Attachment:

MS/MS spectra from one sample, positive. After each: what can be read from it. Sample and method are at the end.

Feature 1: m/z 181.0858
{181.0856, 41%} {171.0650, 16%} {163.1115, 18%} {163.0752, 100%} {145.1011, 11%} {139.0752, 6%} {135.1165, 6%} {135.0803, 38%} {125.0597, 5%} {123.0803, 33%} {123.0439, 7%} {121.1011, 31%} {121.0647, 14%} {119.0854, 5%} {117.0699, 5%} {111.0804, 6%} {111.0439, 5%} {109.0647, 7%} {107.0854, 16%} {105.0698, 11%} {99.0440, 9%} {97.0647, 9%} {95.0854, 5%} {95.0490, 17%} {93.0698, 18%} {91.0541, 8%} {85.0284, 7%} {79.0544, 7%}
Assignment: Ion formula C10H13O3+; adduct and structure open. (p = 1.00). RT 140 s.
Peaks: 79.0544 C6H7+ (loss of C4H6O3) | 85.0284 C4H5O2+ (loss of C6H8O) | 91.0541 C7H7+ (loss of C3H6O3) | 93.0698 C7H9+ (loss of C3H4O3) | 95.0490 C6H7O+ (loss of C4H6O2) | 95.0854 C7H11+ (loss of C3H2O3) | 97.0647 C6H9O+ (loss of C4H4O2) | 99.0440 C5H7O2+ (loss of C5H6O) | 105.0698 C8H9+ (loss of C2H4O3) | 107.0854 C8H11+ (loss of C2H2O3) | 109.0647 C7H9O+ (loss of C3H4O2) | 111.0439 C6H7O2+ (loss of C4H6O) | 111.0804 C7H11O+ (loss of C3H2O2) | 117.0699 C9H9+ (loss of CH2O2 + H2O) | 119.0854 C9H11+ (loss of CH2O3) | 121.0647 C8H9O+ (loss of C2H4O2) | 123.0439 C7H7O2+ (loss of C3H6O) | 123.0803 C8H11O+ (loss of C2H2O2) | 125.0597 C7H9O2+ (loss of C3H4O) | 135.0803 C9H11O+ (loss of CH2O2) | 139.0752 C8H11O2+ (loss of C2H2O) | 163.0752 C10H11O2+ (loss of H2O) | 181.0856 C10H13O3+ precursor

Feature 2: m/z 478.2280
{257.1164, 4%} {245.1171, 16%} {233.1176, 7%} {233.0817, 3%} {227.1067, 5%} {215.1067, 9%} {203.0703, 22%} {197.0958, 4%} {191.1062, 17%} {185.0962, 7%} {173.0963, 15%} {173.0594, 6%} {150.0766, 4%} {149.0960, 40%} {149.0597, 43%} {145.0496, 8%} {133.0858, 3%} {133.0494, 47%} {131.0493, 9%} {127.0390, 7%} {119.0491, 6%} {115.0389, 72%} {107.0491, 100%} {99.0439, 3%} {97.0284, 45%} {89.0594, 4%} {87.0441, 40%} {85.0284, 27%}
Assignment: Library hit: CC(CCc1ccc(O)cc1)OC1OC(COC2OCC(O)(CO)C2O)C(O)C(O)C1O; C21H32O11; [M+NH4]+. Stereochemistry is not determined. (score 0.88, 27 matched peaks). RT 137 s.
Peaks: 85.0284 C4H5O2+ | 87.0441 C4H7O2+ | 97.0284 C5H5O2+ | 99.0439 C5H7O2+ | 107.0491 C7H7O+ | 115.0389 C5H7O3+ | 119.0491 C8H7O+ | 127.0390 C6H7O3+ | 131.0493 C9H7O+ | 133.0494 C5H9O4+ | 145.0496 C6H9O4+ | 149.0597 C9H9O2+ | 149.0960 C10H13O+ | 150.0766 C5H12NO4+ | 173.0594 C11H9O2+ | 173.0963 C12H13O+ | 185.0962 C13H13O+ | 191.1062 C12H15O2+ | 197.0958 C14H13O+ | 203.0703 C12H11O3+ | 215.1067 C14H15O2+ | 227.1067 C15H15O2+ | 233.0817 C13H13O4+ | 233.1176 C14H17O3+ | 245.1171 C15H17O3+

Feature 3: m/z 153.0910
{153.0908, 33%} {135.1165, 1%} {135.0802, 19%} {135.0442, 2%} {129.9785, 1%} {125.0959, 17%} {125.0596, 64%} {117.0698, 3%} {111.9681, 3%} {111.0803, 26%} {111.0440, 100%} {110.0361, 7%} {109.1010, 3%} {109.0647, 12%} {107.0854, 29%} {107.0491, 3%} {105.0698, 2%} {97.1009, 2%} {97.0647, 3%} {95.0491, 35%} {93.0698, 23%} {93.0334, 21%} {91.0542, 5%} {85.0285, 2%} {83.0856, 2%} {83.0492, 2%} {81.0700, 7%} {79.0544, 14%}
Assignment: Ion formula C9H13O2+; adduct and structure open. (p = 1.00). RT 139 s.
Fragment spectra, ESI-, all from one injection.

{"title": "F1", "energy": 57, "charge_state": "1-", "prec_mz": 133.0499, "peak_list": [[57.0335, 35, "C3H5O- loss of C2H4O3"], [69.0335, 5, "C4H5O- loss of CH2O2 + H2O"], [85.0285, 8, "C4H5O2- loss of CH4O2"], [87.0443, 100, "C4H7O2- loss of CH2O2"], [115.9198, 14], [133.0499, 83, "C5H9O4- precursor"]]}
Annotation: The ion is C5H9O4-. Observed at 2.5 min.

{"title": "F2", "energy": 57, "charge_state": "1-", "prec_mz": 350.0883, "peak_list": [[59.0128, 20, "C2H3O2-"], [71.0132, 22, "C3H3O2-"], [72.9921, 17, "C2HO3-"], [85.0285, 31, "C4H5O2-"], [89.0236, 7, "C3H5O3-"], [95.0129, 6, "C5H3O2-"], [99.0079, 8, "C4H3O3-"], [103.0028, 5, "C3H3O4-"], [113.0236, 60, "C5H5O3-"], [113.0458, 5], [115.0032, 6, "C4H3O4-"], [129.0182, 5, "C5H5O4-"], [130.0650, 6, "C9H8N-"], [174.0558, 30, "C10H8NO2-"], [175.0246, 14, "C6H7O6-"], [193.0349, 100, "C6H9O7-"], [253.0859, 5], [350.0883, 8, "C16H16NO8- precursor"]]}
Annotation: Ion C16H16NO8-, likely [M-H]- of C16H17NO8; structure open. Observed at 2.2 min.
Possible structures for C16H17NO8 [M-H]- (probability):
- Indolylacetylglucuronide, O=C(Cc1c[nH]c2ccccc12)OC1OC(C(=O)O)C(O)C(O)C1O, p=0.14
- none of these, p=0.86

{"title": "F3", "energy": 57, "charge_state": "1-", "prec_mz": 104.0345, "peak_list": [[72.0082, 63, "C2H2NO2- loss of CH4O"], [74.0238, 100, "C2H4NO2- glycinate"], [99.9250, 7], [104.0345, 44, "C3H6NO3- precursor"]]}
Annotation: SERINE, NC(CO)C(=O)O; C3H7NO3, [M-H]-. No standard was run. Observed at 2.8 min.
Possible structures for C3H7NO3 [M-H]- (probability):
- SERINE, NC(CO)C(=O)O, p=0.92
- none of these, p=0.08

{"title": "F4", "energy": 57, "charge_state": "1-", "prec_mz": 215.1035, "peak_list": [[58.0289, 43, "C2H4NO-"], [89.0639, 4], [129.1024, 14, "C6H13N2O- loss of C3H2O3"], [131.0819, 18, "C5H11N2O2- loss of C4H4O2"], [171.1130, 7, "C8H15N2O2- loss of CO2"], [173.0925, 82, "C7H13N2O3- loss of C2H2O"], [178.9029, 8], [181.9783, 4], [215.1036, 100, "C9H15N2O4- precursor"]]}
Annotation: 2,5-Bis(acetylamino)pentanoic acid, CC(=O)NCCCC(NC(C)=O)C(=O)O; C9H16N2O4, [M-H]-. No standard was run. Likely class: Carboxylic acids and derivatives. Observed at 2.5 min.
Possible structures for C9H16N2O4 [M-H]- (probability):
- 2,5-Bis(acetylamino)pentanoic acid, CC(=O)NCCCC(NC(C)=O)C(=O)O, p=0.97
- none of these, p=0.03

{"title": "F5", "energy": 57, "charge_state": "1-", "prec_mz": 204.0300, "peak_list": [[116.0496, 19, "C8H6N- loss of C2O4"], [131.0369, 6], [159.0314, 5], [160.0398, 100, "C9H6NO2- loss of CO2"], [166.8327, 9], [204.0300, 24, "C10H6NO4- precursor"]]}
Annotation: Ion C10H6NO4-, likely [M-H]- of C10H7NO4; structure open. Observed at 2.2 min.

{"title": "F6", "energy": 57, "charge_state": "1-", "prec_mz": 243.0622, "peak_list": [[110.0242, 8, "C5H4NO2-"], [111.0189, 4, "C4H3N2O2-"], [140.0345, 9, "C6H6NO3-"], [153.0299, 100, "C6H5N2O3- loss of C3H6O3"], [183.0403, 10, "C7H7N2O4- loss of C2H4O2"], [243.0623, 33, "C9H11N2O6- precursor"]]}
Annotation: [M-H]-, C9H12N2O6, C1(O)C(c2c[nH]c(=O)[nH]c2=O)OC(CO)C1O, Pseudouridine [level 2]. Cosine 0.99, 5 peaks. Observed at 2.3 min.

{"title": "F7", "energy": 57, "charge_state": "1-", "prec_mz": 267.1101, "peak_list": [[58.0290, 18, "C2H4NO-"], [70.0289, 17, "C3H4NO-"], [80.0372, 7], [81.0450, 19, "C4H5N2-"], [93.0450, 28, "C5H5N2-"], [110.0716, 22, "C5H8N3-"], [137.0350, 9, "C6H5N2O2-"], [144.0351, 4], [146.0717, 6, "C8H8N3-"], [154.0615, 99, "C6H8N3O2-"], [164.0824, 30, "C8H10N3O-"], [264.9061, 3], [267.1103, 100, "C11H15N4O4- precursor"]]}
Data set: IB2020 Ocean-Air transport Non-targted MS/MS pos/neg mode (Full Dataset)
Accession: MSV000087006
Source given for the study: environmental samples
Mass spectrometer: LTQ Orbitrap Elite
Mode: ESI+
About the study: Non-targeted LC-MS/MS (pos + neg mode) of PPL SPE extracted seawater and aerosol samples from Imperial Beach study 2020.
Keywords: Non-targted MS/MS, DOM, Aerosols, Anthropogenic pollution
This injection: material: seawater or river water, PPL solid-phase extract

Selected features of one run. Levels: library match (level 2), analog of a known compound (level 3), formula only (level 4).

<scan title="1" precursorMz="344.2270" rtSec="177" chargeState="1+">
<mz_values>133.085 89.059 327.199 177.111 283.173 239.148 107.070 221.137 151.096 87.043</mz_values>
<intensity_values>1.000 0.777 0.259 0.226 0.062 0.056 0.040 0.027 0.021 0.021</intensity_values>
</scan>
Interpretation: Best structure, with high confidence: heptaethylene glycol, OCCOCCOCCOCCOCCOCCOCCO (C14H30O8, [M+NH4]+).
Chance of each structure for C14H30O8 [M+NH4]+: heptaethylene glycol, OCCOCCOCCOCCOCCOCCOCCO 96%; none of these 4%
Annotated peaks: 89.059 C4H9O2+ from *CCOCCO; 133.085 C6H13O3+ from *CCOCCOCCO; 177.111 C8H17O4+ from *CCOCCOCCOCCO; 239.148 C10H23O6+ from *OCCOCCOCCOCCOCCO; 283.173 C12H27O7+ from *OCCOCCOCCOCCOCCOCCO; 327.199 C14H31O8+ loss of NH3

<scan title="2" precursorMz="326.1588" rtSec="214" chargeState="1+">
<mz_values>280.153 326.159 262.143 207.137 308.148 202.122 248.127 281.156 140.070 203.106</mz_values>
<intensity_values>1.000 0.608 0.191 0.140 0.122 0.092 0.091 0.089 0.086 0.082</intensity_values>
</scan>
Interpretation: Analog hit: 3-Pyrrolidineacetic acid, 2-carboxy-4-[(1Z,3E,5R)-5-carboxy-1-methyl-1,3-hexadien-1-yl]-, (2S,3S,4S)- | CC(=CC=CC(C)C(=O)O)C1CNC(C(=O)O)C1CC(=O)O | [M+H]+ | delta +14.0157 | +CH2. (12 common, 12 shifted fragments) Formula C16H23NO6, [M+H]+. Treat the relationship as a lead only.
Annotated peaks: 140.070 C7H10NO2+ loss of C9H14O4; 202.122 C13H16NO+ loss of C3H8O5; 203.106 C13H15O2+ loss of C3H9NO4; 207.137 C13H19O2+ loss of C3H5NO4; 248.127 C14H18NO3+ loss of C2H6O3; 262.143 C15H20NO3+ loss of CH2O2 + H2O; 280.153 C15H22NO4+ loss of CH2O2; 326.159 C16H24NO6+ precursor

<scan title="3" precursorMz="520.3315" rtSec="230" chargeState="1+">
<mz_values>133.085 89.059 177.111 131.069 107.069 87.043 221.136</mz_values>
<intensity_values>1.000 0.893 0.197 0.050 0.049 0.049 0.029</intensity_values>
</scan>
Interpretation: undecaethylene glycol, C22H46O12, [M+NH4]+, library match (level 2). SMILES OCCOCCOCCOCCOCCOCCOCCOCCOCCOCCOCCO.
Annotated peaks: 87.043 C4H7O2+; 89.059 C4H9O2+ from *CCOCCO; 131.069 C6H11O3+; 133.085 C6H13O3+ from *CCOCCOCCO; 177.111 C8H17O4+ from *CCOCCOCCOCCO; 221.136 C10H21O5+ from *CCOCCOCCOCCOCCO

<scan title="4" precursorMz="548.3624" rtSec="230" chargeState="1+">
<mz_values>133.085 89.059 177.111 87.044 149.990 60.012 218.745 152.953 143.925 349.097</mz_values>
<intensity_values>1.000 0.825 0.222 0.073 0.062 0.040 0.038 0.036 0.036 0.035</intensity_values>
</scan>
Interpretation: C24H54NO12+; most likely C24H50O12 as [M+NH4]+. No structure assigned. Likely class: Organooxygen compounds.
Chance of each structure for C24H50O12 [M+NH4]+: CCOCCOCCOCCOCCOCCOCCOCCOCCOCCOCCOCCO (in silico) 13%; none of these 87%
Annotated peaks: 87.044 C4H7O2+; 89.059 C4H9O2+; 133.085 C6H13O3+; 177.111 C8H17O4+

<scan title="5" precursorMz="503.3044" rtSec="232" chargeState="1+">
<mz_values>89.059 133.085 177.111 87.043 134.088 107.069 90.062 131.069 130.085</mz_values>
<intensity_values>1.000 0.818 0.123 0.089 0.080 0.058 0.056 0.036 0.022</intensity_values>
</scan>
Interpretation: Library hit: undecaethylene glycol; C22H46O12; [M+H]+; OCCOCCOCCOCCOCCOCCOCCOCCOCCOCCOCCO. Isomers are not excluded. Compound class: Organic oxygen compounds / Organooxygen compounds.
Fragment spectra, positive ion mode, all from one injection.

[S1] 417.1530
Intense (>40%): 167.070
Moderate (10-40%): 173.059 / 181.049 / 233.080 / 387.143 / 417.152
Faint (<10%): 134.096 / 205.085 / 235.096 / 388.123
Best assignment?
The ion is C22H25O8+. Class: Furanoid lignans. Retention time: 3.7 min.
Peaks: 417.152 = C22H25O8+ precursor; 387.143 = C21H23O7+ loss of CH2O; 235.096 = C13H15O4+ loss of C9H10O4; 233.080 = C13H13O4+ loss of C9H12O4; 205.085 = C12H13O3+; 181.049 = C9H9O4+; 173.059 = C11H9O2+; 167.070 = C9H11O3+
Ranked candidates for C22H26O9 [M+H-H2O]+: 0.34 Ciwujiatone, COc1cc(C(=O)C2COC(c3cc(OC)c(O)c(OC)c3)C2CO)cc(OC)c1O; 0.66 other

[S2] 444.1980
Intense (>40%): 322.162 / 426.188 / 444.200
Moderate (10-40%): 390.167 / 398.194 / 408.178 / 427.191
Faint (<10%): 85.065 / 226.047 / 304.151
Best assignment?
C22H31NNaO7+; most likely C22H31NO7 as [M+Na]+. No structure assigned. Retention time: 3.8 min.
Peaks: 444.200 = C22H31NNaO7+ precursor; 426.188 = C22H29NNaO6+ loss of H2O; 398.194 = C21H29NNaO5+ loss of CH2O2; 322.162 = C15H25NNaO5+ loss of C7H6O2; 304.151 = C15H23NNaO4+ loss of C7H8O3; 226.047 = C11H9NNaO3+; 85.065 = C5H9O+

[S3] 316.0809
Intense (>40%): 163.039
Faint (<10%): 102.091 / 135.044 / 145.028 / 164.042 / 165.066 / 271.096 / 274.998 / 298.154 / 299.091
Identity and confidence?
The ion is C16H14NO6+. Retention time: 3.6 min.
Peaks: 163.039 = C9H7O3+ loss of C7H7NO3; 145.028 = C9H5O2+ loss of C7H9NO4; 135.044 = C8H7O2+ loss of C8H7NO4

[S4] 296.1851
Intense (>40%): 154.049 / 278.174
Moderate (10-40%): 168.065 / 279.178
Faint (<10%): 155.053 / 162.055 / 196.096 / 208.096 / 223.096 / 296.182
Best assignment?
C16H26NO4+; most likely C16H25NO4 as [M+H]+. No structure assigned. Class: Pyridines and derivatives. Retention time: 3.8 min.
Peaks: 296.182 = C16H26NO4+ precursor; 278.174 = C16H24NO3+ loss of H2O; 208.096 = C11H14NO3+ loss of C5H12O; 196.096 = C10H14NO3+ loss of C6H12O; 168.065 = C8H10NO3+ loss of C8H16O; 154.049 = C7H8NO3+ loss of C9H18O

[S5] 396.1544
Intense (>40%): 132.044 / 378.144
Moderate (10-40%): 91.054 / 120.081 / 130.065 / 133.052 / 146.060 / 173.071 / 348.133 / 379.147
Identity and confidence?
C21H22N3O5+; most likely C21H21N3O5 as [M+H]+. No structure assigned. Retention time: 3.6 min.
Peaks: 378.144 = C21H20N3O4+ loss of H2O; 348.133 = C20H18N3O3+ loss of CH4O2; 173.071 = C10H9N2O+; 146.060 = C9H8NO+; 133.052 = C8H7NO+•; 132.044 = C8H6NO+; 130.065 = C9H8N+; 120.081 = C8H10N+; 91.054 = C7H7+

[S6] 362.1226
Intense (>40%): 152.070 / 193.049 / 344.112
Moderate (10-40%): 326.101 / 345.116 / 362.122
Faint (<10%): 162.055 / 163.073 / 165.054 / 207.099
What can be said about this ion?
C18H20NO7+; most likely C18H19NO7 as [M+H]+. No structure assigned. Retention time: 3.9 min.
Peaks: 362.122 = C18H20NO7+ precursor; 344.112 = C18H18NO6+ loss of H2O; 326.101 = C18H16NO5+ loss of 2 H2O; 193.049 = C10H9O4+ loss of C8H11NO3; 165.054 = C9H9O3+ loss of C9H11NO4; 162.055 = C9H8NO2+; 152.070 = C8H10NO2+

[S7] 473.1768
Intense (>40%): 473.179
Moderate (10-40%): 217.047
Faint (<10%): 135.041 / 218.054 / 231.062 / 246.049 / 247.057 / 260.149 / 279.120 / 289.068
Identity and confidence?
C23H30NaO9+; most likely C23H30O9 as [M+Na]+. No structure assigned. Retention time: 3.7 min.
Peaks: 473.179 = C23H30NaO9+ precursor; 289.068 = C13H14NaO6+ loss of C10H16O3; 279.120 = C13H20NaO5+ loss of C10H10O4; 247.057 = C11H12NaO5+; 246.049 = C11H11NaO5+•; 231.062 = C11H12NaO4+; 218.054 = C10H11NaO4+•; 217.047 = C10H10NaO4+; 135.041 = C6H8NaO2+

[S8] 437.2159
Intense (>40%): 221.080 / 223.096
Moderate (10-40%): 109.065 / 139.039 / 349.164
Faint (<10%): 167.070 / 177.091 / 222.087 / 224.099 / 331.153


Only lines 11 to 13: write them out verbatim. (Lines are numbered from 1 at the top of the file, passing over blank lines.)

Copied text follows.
{153.0908, 33%} {135.1165, 1%} {135.0802, 19%} {135.0442, 2%} {129.9785, 1%} {125.0959, 17%} {125.0596, 64%} {117.0698, 3%} {111.9681, 3%} {111.0803, 26%} {111.0440, 100%} {110.0361, 7%} {109.1010, 3%} {109.0647, 12%} {107.0854, 29%} {107.0491, 3%} {105.0698, 2%} {97.1009, 2%} {97.0647, 3%} {95.0491, 35%} {93.0698, 23%} {93.0334, 21%} {91.0542, 5%} {85.0285, 2%} {83.0856, 2%} {83.0492, 2%} {81.0700, 7%} {79.0544, 14%}
Assignment: Ion formula C9H13O2+; adduct and structure open. (p = 1.00). RT 139 s.
Fragment spectra, ESI-, all from one injection.